Novak Djokovic's day at the French Open quickly turned from lightheartedness to grief.
After making up for a recent loss to Grigor Dimitrov by beating him 6-2, 6-3, 6-3 to reach the fourth round, the No 1-ranked Djokovic wowed the centre court crowd by addressing them in decent French afterward.
The charm reached its peak when Djokovic pledged to open a Serbian restaurant in Paris one day, drawing a roar of appreciation that could probably be heard all around Roland Garros.
Minutes later, his mood was quite different.
When Djokovic got back to the locker room, his team delivered the news that his first coach, Jelena Gencic, had died earlier on Saturday in Belgrade, Serbia, at the age of 76. She coached him for about five years, starting when Djokovic was six.
It was the second time in a little more than a year that Djokovic has been hit by a personal loss during a tournament.
At the Monte Carlo Masters in April 2012, he learned of his grandfather's death and decided to keep playing, winning his third-round match just hours later. He reached the final there.
On Saturday, word was sent to reporters that Djokovic was too distraught to attend a post-match news conference.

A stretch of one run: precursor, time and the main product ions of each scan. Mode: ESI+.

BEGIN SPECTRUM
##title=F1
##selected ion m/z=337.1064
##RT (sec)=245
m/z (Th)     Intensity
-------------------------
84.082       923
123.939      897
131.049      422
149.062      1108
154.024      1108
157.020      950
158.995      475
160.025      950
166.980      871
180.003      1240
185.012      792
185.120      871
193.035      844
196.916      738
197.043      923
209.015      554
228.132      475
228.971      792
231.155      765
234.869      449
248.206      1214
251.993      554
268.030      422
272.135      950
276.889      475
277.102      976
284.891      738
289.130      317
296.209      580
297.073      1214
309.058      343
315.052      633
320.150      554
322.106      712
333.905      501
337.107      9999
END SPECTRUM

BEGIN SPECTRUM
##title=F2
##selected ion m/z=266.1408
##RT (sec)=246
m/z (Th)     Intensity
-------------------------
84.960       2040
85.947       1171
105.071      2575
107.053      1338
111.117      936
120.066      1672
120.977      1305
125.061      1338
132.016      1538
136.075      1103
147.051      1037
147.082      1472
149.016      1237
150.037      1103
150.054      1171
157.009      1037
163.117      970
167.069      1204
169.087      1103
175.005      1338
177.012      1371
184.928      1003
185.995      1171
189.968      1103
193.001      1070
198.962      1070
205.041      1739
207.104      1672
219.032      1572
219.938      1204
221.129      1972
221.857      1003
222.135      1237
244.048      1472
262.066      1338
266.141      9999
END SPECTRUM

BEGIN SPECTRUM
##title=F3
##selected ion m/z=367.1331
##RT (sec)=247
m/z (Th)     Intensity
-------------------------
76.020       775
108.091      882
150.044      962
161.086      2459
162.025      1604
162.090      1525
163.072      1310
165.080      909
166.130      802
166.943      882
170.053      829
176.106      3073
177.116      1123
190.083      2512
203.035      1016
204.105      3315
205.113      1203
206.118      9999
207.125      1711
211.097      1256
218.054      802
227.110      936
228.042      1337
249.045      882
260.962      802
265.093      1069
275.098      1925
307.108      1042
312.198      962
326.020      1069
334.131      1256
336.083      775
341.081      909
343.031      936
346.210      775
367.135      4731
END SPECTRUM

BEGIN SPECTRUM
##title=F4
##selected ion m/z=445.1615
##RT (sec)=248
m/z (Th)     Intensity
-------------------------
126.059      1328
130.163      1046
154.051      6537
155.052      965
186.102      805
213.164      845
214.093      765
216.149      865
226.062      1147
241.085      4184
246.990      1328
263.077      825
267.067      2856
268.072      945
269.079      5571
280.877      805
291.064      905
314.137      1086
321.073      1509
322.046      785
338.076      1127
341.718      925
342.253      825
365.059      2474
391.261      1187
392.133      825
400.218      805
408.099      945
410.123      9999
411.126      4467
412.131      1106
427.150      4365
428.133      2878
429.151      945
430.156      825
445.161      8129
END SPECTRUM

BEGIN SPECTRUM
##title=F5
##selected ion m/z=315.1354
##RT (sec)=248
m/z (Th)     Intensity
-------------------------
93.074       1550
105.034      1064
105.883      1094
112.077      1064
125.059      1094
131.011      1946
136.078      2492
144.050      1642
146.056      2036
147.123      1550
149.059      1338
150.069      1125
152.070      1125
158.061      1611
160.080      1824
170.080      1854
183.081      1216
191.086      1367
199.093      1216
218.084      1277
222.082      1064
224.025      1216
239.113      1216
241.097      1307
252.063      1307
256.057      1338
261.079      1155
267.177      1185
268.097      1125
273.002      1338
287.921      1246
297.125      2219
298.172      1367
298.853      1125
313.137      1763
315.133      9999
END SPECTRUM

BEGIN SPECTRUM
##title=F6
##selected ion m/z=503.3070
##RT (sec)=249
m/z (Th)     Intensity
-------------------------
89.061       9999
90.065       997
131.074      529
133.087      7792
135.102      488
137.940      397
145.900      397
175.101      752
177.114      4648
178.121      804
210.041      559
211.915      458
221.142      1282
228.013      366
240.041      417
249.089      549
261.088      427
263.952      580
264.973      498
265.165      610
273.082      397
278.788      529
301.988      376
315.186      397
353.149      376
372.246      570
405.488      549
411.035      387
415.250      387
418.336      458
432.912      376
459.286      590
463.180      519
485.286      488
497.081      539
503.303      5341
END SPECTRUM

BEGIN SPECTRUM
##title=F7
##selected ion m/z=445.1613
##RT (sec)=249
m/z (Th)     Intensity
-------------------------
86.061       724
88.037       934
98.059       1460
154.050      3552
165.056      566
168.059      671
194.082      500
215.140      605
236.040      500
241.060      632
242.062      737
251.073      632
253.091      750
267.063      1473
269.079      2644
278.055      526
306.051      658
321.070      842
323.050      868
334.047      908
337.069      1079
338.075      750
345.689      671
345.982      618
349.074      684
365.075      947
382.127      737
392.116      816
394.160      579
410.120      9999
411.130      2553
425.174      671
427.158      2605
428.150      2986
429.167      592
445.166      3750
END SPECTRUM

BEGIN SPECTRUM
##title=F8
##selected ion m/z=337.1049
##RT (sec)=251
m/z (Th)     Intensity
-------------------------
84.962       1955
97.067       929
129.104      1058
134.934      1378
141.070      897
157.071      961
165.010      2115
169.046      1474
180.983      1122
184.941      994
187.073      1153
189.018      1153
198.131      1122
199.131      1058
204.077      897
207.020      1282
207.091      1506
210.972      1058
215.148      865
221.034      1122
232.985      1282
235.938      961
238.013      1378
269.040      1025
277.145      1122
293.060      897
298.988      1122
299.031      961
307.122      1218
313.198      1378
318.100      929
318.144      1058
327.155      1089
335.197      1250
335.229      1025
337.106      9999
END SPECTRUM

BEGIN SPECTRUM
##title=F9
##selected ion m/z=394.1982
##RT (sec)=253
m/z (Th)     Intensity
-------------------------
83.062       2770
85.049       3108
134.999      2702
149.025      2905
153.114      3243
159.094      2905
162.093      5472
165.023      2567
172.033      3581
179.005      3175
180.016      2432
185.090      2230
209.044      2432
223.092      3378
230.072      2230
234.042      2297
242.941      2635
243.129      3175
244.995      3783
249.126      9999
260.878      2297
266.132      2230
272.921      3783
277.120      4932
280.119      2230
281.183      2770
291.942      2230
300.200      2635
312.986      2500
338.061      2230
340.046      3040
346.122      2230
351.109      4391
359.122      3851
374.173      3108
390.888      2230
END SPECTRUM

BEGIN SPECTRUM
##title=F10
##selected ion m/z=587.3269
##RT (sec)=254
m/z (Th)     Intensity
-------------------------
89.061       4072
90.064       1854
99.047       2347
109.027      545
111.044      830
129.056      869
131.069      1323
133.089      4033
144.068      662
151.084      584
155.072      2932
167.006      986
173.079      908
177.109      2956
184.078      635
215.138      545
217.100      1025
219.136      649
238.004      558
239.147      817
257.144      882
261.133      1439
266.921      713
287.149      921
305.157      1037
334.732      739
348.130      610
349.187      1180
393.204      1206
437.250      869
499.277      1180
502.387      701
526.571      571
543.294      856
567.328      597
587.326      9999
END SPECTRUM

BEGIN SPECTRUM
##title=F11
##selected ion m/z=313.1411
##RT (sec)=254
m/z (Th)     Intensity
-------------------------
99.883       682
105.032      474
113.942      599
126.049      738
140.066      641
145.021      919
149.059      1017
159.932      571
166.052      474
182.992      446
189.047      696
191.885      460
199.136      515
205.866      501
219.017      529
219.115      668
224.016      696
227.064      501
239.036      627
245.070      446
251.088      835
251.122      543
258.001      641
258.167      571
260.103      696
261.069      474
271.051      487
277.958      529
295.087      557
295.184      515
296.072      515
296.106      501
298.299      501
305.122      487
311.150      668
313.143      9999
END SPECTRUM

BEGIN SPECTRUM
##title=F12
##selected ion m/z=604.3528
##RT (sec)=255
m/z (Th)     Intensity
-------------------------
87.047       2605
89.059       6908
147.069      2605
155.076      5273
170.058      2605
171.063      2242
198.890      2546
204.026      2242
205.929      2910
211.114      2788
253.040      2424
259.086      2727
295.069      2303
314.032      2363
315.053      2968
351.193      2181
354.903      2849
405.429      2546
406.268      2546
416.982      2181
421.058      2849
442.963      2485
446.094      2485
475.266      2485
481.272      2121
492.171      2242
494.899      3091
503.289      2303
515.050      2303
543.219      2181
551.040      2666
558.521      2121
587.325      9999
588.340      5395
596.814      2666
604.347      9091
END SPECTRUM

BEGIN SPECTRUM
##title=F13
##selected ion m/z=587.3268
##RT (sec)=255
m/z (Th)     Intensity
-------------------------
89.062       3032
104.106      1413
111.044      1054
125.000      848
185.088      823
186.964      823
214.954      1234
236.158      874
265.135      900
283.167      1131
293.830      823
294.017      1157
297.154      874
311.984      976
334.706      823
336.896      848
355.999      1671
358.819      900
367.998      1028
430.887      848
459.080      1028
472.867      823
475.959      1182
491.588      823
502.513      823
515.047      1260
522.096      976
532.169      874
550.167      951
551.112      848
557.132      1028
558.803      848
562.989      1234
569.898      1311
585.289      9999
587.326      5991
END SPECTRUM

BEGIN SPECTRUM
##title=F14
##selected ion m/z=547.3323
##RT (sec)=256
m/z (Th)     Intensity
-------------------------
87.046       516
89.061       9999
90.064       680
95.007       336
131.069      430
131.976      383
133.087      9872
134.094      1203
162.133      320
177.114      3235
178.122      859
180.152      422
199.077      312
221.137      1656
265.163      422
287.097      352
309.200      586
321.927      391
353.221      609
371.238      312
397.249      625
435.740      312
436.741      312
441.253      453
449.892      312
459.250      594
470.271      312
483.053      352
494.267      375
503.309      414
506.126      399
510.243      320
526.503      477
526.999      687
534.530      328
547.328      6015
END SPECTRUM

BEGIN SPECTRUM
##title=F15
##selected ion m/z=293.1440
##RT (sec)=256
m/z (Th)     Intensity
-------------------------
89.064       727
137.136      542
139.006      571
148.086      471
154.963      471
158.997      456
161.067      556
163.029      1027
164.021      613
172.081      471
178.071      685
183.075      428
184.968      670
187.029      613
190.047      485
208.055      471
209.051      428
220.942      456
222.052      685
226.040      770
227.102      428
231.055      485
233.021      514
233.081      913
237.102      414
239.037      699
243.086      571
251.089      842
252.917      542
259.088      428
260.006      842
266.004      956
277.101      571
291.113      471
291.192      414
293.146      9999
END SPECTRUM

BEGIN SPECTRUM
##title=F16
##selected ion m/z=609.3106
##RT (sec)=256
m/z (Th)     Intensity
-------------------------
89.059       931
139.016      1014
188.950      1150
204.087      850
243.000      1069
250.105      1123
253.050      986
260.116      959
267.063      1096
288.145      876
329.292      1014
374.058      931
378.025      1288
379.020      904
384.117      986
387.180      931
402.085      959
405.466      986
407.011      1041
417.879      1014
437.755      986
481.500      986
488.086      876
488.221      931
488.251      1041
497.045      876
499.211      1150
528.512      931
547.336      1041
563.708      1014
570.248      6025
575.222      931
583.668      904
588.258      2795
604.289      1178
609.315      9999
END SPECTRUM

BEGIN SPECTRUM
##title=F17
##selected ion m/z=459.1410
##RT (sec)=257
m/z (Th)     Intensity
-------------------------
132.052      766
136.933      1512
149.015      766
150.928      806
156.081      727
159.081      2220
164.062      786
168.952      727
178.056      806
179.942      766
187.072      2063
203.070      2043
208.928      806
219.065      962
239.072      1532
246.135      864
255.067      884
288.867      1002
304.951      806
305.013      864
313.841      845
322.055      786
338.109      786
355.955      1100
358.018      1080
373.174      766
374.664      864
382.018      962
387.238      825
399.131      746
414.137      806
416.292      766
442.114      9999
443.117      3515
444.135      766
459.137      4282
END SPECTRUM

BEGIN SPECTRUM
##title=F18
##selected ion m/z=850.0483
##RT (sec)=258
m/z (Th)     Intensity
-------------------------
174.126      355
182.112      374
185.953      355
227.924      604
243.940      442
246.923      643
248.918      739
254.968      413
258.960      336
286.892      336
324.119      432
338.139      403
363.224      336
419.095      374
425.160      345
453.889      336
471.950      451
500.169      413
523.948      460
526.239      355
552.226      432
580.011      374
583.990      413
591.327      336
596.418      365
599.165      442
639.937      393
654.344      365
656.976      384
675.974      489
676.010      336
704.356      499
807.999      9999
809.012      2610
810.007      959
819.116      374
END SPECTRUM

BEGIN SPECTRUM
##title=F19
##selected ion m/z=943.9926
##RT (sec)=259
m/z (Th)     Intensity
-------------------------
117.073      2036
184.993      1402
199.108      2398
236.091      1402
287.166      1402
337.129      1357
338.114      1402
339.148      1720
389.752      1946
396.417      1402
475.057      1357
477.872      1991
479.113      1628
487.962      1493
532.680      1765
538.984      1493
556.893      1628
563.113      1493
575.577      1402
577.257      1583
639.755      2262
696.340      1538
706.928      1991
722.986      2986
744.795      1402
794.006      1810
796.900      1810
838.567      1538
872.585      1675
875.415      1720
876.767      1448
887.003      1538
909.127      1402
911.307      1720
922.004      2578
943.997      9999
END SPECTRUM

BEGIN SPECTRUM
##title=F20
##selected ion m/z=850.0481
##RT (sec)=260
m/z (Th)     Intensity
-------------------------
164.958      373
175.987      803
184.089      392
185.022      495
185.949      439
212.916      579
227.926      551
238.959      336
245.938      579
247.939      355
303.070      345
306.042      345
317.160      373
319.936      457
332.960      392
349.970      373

He is scheduled to play his fourth-round match against 16th-seeded Philipp Kohlschreiber of Germany on Monday, when seven-time French Open champion Rafael Nadal hopes to celebrate his 27th birthday with a win against 13th-seeded Kei Nishikori.
Before that, Sunday's fourth-round men's matches are: 17-time major champion Roger Federer against 15th-seeded Gilles Simon, No 4 David Ferrer against No 23 Kevin Anderson, No 6 Jo-Wilfried Tsonga against Viktor Troicki, and No 11 Nicolas Almagro against No 32 Tommy Robredo.
The women's match-ups on Sunday to decide quarter-final berths are: 15-time major champion Serena Williams against No 15 Roberta Vinci, 2008 French Open titlist Ana Ivanovic against No 4 Agnieszka Radwanska, 2009 champion Svetlana Kuznetsova against No 8 Angelique Kerber, and 2012 runner-up Sara Errani against No 20 Carla Suarez Navarro.
On Saturday, Nadal overcome another sloppy start to get past 27th-seeded Fabio Fognini of Italy 7-6, 6-4, 6-4.
"I really need to play better," Nadal said. "Otherwise I can go back to Mallorca and go fishing."
Elsewhere on Saturday, 35-year-old Tommy Haas of Germany let a record 12 match points slip in the fourth set, then saved a match point in the fifth en route to eliminating big-serving American John Isner 7-5, 7-6, 4-6, 6-7, 10-8 in four hours, 37 minutes.
Nadal looked like he was going to spend a fair bit of time on court, too.
After dropping the opening set in his first two matches, he trailed 4-2, was down a break at 6-5, and looked mightily relieved to win the tiebreaker, which was even at 4-4.
"I played too short, and with mistakes," Nadal said.
The Spaniard is looking to become the first man to win eight titles at the same grand slam tournament. He improved to 55-1 at Roland Garros despite committing 40 unforced errors and facing 11 break points.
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